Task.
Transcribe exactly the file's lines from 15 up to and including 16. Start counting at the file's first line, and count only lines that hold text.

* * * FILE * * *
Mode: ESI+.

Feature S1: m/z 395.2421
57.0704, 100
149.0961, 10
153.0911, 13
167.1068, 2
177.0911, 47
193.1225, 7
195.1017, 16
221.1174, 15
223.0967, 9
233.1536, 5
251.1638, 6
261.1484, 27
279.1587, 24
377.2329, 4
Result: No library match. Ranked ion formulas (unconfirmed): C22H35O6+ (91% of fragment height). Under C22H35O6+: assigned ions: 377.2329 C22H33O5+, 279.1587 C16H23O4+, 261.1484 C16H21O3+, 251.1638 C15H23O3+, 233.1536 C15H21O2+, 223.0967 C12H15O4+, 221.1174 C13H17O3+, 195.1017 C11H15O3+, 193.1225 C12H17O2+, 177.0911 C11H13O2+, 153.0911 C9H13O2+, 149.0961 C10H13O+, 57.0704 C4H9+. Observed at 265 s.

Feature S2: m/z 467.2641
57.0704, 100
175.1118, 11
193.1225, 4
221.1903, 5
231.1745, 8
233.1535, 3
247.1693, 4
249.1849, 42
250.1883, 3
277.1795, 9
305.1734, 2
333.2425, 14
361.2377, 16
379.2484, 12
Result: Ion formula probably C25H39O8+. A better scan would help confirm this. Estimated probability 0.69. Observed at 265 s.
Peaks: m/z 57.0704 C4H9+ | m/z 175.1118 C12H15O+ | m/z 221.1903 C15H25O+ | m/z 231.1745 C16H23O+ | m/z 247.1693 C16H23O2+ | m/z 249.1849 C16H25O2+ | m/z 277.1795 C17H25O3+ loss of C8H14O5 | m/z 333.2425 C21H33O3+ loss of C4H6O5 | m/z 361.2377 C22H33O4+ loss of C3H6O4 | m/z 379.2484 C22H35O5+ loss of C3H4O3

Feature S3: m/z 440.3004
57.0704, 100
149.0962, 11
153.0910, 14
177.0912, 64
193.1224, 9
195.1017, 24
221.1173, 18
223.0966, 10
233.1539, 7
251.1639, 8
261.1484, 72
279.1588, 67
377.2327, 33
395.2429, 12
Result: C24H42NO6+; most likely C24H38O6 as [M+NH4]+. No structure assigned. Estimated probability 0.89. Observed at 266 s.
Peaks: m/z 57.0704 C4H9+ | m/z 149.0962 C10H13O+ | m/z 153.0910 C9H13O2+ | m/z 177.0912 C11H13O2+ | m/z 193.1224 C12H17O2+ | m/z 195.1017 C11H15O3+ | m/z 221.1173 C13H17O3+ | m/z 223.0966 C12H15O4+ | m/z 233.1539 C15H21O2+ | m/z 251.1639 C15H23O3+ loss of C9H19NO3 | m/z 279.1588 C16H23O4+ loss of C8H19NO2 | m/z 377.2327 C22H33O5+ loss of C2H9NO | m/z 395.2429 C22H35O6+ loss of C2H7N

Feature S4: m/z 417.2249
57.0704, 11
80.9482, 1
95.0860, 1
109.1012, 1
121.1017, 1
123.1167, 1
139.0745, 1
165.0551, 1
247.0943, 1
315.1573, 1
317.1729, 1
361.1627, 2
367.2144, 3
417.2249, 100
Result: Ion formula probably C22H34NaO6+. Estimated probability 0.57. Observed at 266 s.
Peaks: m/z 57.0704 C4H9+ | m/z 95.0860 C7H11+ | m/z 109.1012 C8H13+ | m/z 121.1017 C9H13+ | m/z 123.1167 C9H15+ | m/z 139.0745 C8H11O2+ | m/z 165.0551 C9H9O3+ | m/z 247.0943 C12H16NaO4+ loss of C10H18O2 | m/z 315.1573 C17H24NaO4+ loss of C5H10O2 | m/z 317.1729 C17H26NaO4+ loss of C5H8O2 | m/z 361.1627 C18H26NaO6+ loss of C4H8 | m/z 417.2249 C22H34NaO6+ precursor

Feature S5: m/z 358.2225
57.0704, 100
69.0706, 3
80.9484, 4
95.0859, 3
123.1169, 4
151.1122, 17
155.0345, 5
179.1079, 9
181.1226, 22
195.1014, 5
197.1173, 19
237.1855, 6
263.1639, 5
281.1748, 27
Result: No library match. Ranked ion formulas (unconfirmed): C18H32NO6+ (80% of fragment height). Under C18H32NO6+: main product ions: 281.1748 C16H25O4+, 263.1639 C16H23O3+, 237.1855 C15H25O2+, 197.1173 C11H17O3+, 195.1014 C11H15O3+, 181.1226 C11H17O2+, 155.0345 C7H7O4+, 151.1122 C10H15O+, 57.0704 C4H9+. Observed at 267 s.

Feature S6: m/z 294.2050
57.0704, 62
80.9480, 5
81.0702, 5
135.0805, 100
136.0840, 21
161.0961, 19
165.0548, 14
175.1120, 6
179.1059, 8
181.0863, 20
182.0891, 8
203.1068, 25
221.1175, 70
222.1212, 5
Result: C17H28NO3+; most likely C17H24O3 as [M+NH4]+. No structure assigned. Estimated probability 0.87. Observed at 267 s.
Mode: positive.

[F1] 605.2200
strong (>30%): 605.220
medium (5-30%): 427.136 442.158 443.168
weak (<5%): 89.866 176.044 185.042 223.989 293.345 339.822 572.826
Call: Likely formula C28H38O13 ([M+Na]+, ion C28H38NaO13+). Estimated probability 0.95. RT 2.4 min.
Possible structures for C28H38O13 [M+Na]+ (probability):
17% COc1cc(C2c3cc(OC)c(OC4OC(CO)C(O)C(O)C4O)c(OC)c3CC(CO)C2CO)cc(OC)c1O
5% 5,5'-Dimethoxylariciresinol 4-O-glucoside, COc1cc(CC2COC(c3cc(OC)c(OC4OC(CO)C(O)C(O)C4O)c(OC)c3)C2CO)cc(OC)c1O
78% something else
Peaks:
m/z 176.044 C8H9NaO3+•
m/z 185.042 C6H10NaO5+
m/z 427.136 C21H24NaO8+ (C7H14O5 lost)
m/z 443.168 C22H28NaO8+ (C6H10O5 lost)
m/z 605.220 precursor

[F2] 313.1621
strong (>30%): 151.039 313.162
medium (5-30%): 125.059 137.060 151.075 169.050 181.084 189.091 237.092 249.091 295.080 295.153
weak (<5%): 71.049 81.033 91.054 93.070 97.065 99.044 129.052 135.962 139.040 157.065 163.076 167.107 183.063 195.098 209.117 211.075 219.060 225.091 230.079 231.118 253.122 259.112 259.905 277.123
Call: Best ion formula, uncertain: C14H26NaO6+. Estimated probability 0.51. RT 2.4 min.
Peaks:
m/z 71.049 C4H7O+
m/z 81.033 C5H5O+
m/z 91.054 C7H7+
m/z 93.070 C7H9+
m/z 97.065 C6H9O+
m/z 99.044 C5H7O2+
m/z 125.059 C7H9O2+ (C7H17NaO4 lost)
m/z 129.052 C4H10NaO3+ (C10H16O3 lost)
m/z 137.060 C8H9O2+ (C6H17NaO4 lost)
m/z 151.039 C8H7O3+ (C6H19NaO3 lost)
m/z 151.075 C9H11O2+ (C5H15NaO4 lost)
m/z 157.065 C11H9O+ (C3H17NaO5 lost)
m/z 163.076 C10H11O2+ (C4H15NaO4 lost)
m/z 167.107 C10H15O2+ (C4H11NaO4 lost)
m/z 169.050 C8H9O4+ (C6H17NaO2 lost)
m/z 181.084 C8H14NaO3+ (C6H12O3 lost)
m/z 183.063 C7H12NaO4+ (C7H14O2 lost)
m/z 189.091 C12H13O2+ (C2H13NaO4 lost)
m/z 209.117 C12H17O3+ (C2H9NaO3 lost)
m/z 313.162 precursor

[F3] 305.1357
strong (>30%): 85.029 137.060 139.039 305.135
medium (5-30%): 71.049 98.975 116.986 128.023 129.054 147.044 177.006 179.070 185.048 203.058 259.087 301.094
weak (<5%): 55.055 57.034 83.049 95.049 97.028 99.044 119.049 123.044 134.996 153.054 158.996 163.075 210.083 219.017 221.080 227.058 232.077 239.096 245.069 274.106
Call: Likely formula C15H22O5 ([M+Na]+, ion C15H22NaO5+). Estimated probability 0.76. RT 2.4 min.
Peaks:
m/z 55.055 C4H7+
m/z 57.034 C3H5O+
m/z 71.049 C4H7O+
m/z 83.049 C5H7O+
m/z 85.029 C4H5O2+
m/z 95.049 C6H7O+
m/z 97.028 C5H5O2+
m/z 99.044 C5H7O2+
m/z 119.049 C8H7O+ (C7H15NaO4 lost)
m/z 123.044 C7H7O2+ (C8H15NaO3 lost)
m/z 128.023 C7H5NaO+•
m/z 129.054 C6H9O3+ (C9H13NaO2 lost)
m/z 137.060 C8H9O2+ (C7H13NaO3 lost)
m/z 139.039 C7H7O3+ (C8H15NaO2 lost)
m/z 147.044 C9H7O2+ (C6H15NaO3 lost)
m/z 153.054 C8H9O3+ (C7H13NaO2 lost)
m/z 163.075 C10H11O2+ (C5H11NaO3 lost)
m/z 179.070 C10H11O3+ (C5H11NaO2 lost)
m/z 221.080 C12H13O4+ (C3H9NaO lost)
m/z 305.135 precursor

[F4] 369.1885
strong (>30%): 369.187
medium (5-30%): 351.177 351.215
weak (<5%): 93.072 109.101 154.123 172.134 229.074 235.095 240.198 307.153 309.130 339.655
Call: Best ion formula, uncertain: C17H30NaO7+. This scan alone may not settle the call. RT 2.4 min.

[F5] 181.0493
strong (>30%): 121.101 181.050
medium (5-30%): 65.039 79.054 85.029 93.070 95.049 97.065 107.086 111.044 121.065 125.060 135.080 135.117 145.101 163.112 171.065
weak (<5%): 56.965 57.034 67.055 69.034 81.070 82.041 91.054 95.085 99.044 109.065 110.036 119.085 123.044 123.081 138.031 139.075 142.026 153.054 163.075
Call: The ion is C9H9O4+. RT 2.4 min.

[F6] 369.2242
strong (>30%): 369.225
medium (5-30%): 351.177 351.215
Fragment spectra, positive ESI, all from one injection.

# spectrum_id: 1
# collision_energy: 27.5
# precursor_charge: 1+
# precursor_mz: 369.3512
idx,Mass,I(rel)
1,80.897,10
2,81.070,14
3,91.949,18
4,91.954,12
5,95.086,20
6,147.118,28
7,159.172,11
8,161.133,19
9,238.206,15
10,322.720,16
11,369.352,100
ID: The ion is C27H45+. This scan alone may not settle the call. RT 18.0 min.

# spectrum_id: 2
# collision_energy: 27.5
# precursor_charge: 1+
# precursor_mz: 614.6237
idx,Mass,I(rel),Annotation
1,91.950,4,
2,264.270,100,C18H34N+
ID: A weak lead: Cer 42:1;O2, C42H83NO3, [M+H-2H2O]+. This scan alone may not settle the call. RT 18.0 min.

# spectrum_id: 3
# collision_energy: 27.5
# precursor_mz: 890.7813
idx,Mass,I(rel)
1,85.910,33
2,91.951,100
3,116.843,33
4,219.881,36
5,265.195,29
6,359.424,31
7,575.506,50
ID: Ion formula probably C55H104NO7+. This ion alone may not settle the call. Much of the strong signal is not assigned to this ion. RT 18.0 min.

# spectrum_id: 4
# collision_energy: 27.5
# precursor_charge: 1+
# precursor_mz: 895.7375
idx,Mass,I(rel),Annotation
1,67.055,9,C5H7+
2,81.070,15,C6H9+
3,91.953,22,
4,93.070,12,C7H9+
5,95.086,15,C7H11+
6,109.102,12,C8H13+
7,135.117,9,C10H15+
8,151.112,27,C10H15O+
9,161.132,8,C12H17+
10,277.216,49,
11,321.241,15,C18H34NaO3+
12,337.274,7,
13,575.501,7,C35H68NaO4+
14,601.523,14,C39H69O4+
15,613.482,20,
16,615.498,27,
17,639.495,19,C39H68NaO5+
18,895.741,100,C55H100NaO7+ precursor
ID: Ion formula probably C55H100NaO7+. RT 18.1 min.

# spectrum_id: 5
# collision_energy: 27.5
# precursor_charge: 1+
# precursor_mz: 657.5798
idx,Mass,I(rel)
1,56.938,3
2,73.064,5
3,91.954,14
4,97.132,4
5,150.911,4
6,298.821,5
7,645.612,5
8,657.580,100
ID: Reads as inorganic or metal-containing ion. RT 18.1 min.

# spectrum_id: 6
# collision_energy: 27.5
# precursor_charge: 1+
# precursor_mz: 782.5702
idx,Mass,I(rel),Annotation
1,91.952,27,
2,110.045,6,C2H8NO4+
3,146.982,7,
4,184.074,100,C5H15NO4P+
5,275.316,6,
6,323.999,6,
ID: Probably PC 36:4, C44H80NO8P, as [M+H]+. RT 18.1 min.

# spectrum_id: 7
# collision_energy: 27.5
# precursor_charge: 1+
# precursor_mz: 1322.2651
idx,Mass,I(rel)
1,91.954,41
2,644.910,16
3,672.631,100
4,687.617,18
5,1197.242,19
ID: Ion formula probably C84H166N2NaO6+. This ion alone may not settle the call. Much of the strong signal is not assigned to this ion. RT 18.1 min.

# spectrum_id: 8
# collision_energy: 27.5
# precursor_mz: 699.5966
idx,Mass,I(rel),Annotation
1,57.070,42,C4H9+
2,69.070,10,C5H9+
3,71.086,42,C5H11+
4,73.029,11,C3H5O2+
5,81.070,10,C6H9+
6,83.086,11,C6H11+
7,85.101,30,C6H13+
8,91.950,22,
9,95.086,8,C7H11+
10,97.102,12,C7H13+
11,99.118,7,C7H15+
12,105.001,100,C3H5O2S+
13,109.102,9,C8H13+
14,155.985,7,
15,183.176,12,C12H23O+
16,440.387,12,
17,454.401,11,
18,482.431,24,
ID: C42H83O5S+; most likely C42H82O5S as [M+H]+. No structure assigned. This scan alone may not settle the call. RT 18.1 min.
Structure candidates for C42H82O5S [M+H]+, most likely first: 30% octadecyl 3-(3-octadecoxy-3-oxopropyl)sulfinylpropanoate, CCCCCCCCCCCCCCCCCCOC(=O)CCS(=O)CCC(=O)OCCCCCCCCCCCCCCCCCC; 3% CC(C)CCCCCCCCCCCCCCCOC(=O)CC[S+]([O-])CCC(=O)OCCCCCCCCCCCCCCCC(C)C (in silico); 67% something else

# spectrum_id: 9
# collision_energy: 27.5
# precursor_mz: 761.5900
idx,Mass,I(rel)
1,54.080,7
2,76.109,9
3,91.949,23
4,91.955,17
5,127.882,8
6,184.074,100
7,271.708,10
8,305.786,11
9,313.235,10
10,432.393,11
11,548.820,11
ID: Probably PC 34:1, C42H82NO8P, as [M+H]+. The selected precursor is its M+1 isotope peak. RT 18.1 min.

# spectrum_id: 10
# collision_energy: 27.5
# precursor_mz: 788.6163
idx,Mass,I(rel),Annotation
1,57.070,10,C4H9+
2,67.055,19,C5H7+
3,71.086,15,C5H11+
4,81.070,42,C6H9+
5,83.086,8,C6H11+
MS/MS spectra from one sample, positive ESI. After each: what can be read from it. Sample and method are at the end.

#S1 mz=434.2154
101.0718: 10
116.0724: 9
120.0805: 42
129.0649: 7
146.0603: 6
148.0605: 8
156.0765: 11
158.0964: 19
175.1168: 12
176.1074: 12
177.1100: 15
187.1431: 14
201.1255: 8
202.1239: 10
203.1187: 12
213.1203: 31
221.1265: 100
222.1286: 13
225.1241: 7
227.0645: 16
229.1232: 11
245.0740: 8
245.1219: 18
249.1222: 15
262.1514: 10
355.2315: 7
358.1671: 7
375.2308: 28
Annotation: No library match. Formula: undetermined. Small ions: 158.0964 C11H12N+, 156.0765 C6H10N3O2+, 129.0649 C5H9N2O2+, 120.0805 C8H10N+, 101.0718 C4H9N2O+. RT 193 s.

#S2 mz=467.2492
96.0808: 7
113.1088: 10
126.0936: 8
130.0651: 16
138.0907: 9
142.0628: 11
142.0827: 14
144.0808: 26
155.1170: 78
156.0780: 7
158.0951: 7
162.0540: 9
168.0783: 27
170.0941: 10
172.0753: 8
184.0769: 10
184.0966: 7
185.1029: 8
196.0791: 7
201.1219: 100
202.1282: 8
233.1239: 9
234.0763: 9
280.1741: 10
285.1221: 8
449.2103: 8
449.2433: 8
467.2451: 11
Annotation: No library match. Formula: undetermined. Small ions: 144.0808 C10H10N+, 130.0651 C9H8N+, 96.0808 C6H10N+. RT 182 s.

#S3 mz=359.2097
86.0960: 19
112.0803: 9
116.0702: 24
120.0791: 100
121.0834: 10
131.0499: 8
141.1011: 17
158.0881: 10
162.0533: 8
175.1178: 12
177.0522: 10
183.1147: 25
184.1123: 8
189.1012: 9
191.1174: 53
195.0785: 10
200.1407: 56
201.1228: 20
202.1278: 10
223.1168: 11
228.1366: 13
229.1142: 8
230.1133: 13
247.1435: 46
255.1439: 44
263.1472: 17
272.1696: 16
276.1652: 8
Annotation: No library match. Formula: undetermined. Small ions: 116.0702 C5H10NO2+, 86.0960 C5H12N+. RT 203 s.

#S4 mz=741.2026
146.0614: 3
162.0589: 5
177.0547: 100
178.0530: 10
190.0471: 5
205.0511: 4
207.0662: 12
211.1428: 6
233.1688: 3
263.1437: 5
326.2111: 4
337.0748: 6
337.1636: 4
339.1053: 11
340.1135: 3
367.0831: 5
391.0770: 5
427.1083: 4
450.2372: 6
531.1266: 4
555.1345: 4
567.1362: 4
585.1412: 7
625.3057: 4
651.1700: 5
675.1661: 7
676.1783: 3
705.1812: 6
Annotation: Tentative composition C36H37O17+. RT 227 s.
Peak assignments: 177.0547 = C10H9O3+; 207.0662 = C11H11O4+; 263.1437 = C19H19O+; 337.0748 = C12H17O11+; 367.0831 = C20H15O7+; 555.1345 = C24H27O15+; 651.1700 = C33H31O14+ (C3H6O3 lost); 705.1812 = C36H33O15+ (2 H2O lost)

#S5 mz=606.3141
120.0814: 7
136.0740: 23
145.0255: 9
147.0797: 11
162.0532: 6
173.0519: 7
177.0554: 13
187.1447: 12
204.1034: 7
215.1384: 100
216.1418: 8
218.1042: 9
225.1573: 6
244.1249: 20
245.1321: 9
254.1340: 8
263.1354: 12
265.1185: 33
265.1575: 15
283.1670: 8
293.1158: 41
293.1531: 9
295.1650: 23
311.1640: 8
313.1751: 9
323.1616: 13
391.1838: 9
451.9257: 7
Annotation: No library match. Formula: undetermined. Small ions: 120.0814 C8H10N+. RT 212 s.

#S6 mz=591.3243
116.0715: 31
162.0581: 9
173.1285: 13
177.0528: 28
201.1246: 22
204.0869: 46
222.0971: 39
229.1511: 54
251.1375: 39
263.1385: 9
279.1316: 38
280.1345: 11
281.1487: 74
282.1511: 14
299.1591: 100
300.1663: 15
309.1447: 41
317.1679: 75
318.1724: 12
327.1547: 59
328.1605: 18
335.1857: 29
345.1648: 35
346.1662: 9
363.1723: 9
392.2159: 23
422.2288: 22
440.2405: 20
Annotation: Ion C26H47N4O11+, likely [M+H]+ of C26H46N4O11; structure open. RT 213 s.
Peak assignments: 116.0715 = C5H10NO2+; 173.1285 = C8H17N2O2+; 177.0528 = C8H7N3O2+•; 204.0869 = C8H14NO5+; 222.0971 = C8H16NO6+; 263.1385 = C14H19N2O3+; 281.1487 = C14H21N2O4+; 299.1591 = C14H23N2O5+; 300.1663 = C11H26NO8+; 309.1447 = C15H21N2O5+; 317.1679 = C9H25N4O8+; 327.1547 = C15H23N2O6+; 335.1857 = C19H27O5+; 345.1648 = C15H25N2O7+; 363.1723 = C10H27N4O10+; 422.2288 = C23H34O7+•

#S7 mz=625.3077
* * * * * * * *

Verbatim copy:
279.1587, 24
377.2329, 4